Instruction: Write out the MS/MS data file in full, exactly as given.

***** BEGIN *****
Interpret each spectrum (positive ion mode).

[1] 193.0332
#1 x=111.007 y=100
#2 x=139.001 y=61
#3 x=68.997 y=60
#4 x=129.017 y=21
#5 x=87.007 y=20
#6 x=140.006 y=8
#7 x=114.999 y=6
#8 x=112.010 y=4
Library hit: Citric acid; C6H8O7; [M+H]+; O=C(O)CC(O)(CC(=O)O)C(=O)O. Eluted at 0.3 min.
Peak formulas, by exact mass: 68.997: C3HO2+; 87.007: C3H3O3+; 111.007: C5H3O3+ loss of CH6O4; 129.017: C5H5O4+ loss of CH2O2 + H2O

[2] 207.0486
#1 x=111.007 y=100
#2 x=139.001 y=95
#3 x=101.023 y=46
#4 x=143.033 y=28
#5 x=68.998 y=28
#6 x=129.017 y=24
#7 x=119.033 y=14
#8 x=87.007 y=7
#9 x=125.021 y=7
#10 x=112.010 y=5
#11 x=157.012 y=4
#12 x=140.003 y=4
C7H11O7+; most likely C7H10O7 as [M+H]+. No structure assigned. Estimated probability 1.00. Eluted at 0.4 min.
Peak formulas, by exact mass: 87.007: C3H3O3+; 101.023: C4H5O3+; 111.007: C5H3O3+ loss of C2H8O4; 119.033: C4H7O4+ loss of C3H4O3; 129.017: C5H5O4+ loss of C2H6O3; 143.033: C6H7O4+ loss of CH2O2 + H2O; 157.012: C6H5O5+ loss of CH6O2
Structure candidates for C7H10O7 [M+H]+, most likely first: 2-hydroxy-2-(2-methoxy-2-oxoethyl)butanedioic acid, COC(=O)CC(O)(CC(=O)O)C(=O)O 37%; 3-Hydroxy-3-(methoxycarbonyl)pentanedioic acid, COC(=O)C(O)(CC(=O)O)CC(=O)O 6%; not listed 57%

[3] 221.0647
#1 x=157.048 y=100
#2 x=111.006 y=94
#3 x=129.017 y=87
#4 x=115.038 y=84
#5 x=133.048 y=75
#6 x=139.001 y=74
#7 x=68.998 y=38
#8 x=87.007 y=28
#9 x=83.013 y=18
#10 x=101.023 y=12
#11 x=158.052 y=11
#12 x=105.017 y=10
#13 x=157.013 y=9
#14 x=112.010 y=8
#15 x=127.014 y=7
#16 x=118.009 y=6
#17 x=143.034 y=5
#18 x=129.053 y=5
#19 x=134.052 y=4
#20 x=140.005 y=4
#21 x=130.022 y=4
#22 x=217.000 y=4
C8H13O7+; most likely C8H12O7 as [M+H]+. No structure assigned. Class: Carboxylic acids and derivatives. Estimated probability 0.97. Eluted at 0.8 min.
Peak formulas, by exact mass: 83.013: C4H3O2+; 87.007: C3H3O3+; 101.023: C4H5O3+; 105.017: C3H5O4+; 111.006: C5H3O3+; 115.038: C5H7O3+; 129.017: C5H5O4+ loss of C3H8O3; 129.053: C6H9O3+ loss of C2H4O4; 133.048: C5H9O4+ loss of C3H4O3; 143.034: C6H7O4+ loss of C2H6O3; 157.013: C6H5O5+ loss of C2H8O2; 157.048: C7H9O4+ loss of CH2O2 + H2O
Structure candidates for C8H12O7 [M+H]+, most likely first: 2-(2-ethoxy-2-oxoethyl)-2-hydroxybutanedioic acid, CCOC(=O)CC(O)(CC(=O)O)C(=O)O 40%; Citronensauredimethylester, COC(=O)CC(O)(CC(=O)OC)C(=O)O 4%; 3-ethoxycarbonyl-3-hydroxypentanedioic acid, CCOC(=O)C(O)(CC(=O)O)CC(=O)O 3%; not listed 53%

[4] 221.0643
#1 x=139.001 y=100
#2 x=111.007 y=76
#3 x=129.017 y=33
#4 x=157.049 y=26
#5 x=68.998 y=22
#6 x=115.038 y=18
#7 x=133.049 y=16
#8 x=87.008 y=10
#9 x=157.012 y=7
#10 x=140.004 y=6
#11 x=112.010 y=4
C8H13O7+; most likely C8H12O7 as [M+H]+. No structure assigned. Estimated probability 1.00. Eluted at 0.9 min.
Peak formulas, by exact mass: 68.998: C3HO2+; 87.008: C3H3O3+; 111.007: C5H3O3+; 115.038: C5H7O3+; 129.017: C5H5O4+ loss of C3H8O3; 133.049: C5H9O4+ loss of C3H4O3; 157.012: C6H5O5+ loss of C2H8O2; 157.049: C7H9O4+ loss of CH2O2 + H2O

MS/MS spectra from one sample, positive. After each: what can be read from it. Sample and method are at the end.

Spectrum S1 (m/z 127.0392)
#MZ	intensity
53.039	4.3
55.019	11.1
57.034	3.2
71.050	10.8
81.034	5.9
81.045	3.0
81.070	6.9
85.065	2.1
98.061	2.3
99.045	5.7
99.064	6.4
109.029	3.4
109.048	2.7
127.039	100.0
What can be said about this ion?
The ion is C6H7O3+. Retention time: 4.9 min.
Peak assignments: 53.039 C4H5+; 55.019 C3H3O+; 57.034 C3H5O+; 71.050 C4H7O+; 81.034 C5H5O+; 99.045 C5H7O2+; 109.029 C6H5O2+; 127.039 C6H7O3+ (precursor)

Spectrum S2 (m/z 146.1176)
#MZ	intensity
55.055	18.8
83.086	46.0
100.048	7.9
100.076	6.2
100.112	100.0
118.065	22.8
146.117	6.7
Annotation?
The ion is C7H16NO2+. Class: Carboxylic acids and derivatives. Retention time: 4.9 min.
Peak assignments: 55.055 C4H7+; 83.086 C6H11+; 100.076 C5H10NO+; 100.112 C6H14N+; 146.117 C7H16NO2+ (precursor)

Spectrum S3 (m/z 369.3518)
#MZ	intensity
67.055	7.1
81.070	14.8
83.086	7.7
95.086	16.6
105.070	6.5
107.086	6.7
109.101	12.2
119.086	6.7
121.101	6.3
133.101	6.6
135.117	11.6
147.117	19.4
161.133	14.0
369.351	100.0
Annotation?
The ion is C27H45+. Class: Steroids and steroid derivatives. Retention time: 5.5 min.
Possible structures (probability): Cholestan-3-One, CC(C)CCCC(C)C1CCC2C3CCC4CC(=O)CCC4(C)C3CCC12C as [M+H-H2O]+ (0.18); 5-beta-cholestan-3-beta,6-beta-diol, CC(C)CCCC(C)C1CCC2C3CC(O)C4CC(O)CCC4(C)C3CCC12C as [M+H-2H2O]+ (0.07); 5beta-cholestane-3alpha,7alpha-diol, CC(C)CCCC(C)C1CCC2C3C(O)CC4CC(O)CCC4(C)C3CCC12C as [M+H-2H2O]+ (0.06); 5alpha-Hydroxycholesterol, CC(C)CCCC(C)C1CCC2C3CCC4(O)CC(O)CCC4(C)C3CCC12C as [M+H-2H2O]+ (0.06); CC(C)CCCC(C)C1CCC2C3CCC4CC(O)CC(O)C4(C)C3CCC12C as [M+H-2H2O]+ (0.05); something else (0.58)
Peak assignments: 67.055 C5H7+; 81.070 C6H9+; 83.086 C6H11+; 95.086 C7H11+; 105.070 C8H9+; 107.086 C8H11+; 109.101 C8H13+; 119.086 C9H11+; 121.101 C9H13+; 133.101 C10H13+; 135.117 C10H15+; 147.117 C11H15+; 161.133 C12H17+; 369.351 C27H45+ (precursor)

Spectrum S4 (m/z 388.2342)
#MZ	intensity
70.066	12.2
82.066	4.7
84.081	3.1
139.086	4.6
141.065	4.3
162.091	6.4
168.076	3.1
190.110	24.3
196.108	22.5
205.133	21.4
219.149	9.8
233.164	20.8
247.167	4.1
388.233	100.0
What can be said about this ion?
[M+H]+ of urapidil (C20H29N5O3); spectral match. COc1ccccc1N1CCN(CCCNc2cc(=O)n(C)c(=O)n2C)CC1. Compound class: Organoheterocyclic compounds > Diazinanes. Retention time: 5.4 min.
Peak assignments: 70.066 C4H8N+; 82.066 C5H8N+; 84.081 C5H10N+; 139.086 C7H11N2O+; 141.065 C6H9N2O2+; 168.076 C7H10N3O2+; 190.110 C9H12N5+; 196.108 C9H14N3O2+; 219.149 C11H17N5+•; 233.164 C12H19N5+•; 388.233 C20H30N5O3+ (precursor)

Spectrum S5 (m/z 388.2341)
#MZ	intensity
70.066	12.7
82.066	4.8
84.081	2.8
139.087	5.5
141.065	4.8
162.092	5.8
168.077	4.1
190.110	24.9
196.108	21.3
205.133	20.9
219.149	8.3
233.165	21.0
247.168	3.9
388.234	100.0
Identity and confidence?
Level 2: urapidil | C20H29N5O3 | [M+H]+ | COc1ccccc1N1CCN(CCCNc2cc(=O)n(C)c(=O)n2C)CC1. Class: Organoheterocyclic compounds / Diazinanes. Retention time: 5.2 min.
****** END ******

Interpret each spectrum (positive ion mode).

[1] 193.0332
#1 x=111.007 y=100
#2 x=139.001 y=61
#3 x=68.997 y=60
#4 x=129.017 y=21
#5 x=87.007 y=20
#6 x=140.006 y=8
#7 x=114.999 y=6
#8 x=112.010 y=4
Library hit: Citric acid; C6H8O7; [M+H]+; O=C(O)CC(O)(CC(=O)O)C(=O)O. Eluted at 0.3 min.
Peak formulas, by exact mass: 68.997: C3HO2+; 87.007: C3H3O3+; 111.007: C5H3O3+ loss of CH6O4; 129.017: C5H5O4+ loss of CH2O2 + H2O

[2] 207.0486
#1 x=111.007 y=100
#2 x=139.001 y=95
#3 x=101.023 y=46
#4 x=143.033 y=28
#5 x=68.998 y=28
#6 x=129.017 y=24
#7 x=119.033 y=14
#8 x=87.007 y=7
#9 x=125.021 y=7
#10 x=112.010 y=5
#11 x=157.012 y=4
#12 x=140.003 y=4
C7H11O7+; most likely C7H10O7 as [M+H]+. No structure assigned. Estimated probability 1.00. Eluted at 0.4 min.
Peak formulas, by exact mass: 87.007: C3H3O3+; 101.023: C4H5O3+; 111.007: C5H3O3+ loss of C2H8O4; 119.033: C4H7O4+ loss of C3H4O3; 129.017: C5H5O4+ loss of C2H6O3; 143.033: C6H7O4+ loss of CH2O2 + H2O; 157.012: C6H5O5+ loss of CH6O2
Structure candidates for C7H10O7 [M+H]+, most likely first: 2-hydroxy-2-(2-methoxy-2-oxoethyl)butanedioic acid, COC(=O)CC(O)(CC(=O)O)C(=O)O 37%; 3-Hydroxy-3-(methoxycarbonyl)pentanedioic acid, COC(=O)C(O)(CC(=O)O)CC(=O)O 6%; not listed 57%

[3] 221.0647
#1 x=157.048 y=100
#2 x=111.006 y=94
#3 x=129.017 y=87
#4 x=115.038 y=84
#5 x=133.048 y=75
#6 x=139.001 y=74
#7 x=68.998 y=38
#8 x=87.007 y=28
#9 x=83.013 y=18
#10 x=101.023 y=12
#11 x=158.052 y=11
#12 x=105.017 y=10
#13 x=157.013 y=9
#14 x=112.010 y=8
#15 x=127.014 y=7
#16 x=118.009 y=6
#17 x=143.034 y=5
#18 x=129.053 y=5
#19 x=134.052 y=4
#20 x=140.005 y=4
#21 x=130.022 y=4
#22 x=217.000 y=4
C8H13O7+; most likely C8H12O7 as [M+H]+. No structure assigned. Class: Carboxylic acids and derivatives. Estimated probability 0.97. Eluted at 0.8 min.
Peak formulas, by exact mass: 83.013: C4H3O2+; 87.007: C3H3O3+; 101.023: C4H5O3+; 105.017: C3H5O4+; 111.006: C5H3O3+; 115.038: C5H7O3+; 129.017: C5H5O4+ loss of C3H8O3; 129.053: C6H9O3+ loss of C2H4O4; 133.048: C5H9O4+ loss of C3H4O3; 143.034: C6H7O4+ loss of C2H6O3; 157.013: C6H5O5+ loss of C2H8O2; 157.048: C7H9O4+ loss of CH2O2 + H2O
Structure candidates for C8H12O7 [M+H]+, most likely first: 2-(2-ethoxy-2-oxoethyl)-2-hydroxybutanedioic acid, CCOC(=O)CC(O)(CC(=O)O)C(=O)O 40%; Citronensauredimethylester, COC(=O)CC(O)(CC(=O)OC)C(=O)O 4%; 3-ethoxycarbonyl-3-hydroxypentanedioic acid, CCOC(=O)C(O)(CC(=O)O)CC(=O)O 3%; not listed 53%

[4] 221.0643
#1 x=139.001 y=100
#2 x=111.007 y=76
#3 x=129.017 y=33
#4 x=157.049 y=26
#5 x=68.998 y=22
#6 x=115.038 y=18
#7 x=133.049 y=16
#8 x=87.008 y=10
#9 x=157.012 y=7
#10 x=140.004 y=6
#11 x=112.010 y=4
C8H13O7+; most likely C8H12O7 as [M+H]+. No structure assigned. Estimated probability 1.00. Eluted at 0.9 min.
Peak formulas, by exact mass: 68.998: C3HO2+; 87.008: C3H3O3+; 111.007: C5H3O3+; 115.038: C5H7O3+; 129.017: C5H5O4+ loss of C3H8O3; 133.049: C5H9O4+ loss of C3H4O3; 157.012: C6H5O5+ loss of C2H8O2; 157.049: C7H9O4+ loss of CH2O2 + H2O

MS/MS spectra from one sample, positive. After each: what can be read from it. Sample and method are at the end.

Spectrum S1 (m/z 127.0392)
#MZ	intensity
53.039	4.3
55.019	11.1
57.034	3.2
71.050	10.8
81.034	5.9
81.045	3.0
81.070	6.9
85.065	2.1
98.061	2.3
99.045	5.7
99.064	6.4
109.029	3.4
109.048	2.7
127.039	100.0
What can be said about this ion?
The ion is C6H7O3+. Retention time: 4.9 min.
Peak assignments: 53.039 C4H5+; 55.019 C3H3O+; 57.034 C3H5O+; 71.050 C4H7O+; 81.034 C5H5O+; 99.045 C5H7O2+; 109.029 C6H5O2+; 127.039 C6H7O3+ (precursor)

Spectrum S2 (m/z 146.1176)
#MZ	intensity
55.055	18.8
83.086	46.0
100.048	7.9
100.076	6.2
100.112	100.0
118.065	22.8
146.117	6.7
Annotation?
The ion is C7H16NO2+. Class: Carboxylic acids and derivatives. Retention time: 4.9 min.
Peak assignments: 55.055 C4H7+; 83.086 C6H11+; 100.076 C5H10NO+; 100.112 C6H14N+; 146.117 C7H16NO2+ (precursor)

Spectrum S3 (m/z 369.3518)
#MZ	intensity
67.055	7.1
81.070	14.8
83.086	7.7
95.086	16.6
105.070	6.5
107.086	6.7
109.101	12.2
119.086	6.7
121.101	6.3
133.101	6.6
135.117	11.6
147.117	19.4
161.133	14.0
369.351	100.0
Annotation?
The ion is C27H45+. Class: Steroids and steroid derivatives. Retention time: 5.5 min.
Possible structures (probability): Cholestan-3-One, CC(C)CCCC(C)C1CCC2C3CCC4CC(=O)CCC4(C)C3CCC12C as [M+H-H2O]+ (0.18); 5-beta-cholestan-3-beta,6-beta-diol, CC(C)CCCC(C)C1CCC2C3CC(O)C4CC(O)CCC4(C)C3CCC12C as [M+H-2H2O]+ (0.07); 5beta-cholestane-3alpha,7alpha-diol, CC(C)CCCC(C)C1CCC2C3C(O)CC4CC(O)CCC4(C)C3CCC12C as [M+H-2H2O]+ (0.06); 5alpha-Hydroxycholesterol, CC(C)CCCC(C)C1CCC2C3CCC4(O)CC(O)CCC4(C)C3CCC12C as [M+H-2H2O]+ (0.06); CC(C)CCCC(C)C1CCC2C3CCC4CC(O)CC(O)C4(C)C3CCC12C as [M+H-2H2O]+ (0.05); something else (0.58)
Peak assignments: 67.055 C5H7+; 81.070 C6H9+; 83.086 C6H11+; 95.086 C7H11+; 105.070 C8H9+; 107.086 C8H11+; 109.101 C8H13+; 119.086 C9H11+; 121.101 C9H13+; 133.101 C10H13+; 135.117 C10H15+; 147.117 C11H15+; 161.133 C12H17+; 369.351 C27H45+ (precursor)

Spectrum S4 (m/z 388.2342)
#MZ	intensity
70.066	12.2
82.066	4.7
84.081	3.1
139.086	4.6
141.065	4.3
162.091	6.4
168.076	3.1
190.110	24.3
196.108	22.5
205.133	21.4
219.149	9.8
233.164	20.8
247.167	4.1
388.233	100.0
What can be said about this ion?
[M+H]+ of urapidil (C20H29N5O3); spectral match. COc1ccccc1N1CCN(CCCNc2cc(=O)n(C)c(=O)n2C)CC1. Compound class: Organoheterocyclic compounds > Diazinanes. Retention time: 5.4 min.
Peak assignments: 70.066 C4H8N+; 82.066 C5H8N+; 84.081 C5H10N+; 139.086 C7H11N2O+; 141.065 C6H9N2O2+; 168.076 C7H10N3O2+; 190.110 C9H12N5+; 196.108 C9H14N3O2+; 219.149 C11H17N5+•; 233.164 C12H19N5+•; 388.233 C20H30N5O3+ (precursor)

Spectrum S5 (m/z 388.2341)
#MZ	intensity
70.066	12.7
82.066	4.8
84.081	2.8
139.087	5.5
141.065	4.8
162.092	5.8
168.077	4.1
190.110	24.9
196.108	21.3
205.133	20.9
219.149	8.3
233.165	21.0
247.168	3.9
388.234	100.0
Identity and confidence?
Level 2: urapidil | C20H29N5O3 | [M+H]+ | COc1ccccc1N1CCN(CCCNc2cc(=O)n(C)c(=O)n2C)CC1. Class: Organoheterocyclic compounds / Diazinanes. Retention time: 5.2 min.